How to survive your office fantasy football league

The office fantasy football league is a time honored tradition amongst the working elite. Aiming to rid the monotony of a 9-5 schedule with overly macho gridiron zingers and trash talk, fantasy football serves as a refuge for the office worker during the Fall months, a wonderful and necessary escape where touchdowns and TPS reports go hand in hand.

But office fantasy football has many more treacherous boundaries than your standard league. And with many of fantasy league drafts starting this weekend, it's necessary for workplace gridiron enthusiasts to be prepared. Here are 10 tips on how to survive and win your office fantasy football league.

1. Don't trade with your boss!

Say your boss wants to trade you two second tier wide receivers for Adrian Peterson, and you've already got two solid backup runningbacks. The trade could benefit you, and even if the wideouts are busts, then you wouldn't suffer that much.


It is never, ever a good idea to perform a trade with your supervisor. If the trade goes well for them, they'll automatically assume you only performed it to ease on their good side. If they trade goes badly, they'll assume you took advantage of their uninformed football background, and that you were spending too much time on fantasy football than your actual work. All you need to do is ignore any trade your boss proposes, and if they mention it, just say you were too busy working on the ____ project/account/file/etc.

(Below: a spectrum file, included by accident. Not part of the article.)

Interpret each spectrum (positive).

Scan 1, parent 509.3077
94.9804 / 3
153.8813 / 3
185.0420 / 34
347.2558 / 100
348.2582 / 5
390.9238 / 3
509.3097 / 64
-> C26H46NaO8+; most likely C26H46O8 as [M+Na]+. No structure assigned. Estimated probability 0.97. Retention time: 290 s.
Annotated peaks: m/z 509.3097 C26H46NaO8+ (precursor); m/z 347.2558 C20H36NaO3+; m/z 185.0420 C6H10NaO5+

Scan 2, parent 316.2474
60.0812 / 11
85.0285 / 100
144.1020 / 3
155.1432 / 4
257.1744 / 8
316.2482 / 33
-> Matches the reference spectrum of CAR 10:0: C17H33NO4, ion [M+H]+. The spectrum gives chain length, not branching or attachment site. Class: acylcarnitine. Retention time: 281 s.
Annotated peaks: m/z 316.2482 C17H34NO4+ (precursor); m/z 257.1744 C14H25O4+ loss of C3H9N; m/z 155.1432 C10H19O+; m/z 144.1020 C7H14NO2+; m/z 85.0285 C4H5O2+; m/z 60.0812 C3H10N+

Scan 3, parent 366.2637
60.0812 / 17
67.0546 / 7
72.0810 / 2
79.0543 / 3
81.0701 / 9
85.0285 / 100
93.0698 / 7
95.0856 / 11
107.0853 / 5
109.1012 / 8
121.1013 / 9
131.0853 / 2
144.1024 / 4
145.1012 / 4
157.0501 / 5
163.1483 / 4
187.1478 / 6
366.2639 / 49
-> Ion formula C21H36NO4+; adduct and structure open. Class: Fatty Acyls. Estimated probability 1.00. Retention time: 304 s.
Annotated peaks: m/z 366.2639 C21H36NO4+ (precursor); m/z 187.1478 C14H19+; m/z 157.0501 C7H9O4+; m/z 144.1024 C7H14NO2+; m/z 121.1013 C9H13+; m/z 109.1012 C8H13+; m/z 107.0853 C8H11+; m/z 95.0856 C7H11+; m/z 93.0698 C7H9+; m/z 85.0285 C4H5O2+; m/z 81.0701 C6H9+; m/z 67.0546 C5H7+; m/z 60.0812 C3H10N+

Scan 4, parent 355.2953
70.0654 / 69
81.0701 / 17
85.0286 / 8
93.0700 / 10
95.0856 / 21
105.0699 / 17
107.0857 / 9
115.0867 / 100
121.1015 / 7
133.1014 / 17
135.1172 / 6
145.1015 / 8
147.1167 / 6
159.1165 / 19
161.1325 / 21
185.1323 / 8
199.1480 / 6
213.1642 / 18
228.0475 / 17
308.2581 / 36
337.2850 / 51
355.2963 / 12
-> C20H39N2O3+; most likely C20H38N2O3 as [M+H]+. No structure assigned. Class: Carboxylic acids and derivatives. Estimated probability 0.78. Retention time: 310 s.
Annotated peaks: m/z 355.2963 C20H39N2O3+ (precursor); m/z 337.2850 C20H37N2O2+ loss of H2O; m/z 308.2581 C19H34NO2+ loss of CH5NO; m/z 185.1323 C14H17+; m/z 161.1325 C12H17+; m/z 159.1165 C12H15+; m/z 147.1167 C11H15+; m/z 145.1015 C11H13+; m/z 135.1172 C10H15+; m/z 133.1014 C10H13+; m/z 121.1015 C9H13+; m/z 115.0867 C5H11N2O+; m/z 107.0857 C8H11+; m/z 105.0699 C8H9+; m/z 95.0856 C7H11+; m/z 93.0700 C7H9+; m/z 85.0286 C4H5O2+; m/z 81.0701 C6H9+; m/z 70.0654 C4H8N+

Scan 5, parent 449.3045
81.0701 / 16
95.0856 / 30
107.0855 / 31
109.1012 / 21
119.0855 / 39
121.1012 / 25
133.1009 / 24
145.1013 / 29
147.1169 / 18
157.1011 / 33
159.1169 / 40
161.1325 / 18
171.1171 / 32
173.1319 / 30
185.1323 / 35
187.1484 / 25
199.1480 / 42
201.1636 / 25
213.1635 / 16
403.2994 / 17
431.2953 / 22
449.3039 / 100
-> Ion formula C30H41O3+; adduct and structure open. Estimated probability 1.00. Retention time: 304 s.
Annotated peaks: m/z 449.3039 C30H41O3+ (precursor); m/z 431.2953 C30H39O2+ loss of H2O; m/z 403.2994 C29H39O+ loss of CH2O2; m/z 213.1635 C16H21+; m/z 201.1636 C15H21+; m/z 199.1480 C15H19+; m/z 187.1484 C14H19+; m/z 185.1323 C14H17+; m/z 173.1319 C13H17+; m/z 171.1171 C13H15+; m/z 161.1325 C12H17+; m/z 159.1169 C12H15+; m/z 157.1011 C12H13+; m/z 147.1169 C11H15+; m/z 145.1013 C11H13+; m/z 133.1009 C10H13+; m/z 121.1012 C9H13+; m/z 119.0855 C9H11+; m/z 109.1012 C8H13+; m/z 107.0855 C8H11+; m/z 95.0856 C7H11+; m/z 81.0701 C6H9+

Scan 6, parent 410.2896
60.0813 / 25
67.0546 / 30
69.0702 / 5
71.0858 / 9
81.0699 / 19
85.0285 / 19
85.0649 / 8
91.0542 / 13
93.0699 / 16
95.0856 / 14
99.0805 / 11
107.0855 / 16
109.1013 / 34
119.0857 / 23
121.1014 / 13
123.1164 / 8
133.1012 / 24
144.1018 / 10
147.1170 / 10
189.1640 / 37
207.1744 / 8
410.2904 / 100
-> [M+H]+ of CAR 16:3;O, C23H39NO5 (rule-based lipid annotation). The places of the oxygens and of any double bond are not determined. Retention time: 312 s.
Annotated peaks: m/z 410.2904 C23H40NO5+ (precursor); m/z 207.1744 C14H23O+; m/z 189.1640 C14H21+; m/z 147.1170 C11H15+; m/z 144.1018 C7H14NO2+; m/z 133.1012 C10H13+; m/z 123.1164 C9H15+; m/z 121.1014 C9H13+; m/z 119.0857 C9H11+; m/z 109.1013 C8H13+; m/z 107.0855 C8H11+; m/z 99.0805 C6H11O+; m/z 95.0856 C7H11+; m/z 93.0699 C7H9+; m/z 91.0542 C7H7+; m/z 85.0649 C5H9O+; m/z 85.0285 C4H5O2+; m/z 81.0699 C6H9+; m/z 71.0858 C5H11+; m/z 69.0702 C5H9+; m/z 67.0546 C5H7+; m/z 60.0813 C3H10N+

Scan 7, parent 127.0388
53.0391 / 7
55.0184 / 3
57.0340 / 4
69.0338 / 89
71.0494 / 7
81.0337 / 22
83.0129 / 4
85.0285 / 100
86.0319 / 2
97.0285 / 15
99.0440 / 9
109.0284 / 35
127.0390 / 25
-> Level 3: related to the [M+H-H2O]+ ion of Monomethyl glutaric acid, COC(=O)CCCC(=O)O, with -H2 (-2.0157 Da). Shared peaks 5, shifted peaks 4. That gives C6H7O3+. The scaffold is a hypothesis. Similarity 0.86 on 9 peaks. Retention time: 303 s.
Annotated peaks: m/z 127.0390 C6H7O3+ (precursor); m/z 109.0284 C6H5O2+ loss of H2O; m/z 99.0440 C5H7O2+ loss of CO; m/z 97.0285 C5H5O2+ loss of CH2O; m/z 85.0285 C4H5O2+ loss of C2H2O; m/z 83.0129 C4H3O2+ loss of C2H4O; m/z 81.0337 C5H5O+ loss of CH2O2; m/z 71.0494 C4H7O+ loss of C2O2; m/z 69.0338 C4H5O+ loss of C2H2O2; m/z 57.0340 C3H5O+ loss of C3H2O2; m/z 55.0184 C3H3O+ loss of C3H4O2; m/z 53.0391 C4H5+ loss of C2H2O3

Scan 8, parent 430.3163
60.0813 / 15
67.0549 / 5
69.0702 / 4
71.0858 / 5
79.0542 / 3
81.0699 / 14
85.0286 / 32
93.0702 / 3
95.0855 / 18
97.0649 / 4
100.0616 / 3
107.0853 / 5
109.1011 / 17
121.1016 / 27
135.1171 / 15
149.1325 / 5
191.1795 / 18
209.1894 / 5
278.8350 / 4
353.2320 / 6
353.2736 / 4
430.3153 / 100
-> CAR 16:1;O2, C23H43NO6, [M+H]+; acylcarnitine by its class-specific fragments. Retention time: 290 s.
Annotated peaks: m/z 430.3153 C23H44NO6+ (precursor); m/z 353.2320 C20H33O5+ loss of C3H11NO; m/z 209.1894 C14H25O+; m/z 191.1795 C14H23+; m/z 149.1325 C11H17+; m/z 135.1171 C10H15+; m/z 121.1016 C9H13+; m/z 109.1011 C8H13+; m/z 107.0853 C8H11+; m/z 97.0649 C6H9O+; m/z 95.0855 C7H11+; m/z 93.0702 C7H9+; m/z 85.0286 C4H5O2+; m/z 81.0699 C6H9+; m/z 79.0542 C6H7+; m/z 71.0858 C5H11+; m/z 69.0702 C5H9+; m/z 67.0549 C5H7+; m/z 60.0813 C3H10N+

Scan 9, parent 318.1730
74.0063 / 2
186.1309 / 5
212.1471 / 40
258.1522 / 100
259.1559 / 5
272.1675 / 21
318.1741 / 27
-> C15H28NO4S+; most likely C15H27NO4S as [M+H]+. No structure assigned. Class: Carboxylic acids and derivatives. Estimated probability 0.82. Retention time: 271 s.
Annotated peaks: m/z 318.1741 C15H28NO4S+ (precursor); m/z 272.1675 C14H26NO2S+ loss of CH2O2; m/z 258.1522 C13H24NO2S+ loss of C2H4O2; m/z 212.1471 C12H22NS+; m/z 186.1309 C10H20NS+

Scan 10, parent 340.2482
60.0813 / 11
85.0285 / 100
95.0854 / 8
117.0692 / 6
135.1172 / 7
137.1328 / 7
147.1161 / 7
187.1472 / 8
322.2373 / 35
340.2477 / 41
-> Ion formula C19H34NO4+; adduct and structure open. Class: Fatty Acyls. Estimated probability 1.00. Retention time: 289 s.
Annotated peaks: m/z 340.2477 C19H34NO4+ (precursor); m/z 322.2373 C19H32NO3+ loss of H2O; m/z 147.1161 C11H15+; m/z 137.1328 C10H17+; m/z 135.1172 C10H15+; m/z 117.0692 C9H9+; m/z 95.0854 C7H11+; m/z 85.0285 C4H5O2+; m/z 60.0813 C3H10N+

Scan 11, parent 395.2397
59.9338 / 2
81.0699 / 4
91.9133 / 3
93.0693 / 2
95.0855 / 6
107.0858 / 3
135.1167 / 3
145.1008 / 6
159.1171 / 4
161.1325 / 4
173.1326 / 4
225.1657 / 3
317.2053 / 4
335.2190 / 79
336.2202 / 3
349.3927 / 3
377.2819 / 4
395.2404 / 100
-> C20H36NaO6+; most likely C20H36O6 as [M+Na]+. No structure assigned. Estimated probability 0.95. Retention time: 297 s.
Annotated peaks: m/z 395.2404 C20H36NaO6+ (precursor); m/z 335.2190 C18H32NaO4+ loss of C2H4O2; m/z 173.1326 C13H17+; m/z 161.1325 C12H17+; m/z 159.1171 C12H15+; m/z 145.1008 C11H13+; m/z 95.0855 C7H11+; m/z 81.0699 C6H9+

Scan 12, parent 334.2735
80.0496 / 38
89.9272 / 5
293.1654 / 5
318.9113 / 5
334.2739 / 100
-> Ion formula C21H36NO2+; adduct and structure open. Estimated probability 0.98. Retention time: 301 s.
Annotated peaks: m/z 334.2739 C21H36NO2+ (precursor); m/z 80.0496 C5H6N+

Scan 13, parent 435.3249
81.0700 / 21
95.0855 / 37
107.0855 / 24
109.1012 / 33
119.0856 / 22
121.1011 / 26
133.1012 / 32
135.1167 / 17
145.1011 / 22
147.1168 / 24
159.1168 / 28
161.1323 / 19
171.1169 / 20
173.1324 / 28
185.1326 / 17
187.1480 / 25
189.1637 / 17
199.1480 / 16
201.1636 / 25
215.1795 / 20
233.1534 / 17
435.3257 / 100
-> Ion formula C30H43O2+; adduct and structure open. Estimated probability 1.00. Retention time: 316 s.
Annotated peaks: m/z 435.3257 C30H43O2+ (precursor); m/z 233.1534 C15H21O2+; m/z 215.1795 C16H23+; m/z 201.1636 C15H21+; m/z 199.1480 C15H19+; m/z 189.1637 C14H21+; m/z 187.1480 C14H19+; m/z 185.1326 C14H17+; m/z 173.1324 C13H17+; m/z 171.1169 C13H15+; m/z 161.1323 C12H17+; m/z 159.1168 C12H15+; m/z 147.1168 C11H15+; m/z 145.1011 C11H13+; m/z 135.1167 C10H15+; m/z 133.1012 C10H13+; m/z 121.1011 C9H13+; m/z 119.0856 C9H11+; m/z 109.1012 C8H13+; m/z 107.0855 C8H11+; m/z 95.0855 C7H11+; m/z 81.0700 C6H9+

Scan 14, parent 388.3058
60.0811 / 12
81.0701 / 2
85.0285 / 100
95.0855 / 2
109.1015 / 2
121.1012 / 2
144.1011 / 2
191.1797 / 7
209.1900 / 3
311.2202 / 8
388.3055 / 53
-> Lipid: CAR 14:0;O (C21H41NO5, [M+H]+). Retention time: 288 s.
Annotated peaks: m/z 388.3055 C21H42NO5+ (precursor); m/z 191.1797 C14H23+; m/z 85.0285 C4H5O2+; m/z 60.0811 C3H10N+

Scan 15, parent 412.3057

HOWEVER, this rule only applies if you are at the Manager level or below. If you are a Director, VP, or other high ranking official, trade away with your boss with pleasure, you'll probably take their job in 10 years anyway.

2. It's ok to collude, just not around the water cooler.

While the water cooler has been a standard workplace gossip and conversational area for decades now, it's natural that fantasy football discussion would come up at the water cooler. Make sure though that you keep any possible collusions or alliances out of discussion. As soon as you tell Tim from Accounting that Bill from Shipping may be trading you Peyton for Brady straight up, soon Tim will tell Roy from Reception, who will tell Sheila in Marketing, who of course has been BFF's with Bill ever since they were cubicle neighbors years ago, forfeiting the trust and breaking the trade. It's hard, but just keep your mouth shut.

3. Make sure your league's smack talk is contingent with your HR policies.

Smack talk is one of the most fun aspects of a fantasy football league, playfully insulting other team owners all in the name of good sport. But many employees might take your playful jab and insult as offensive and hurtful, landing you in a one-on-one meeting with HR. This can be avoided in two ways.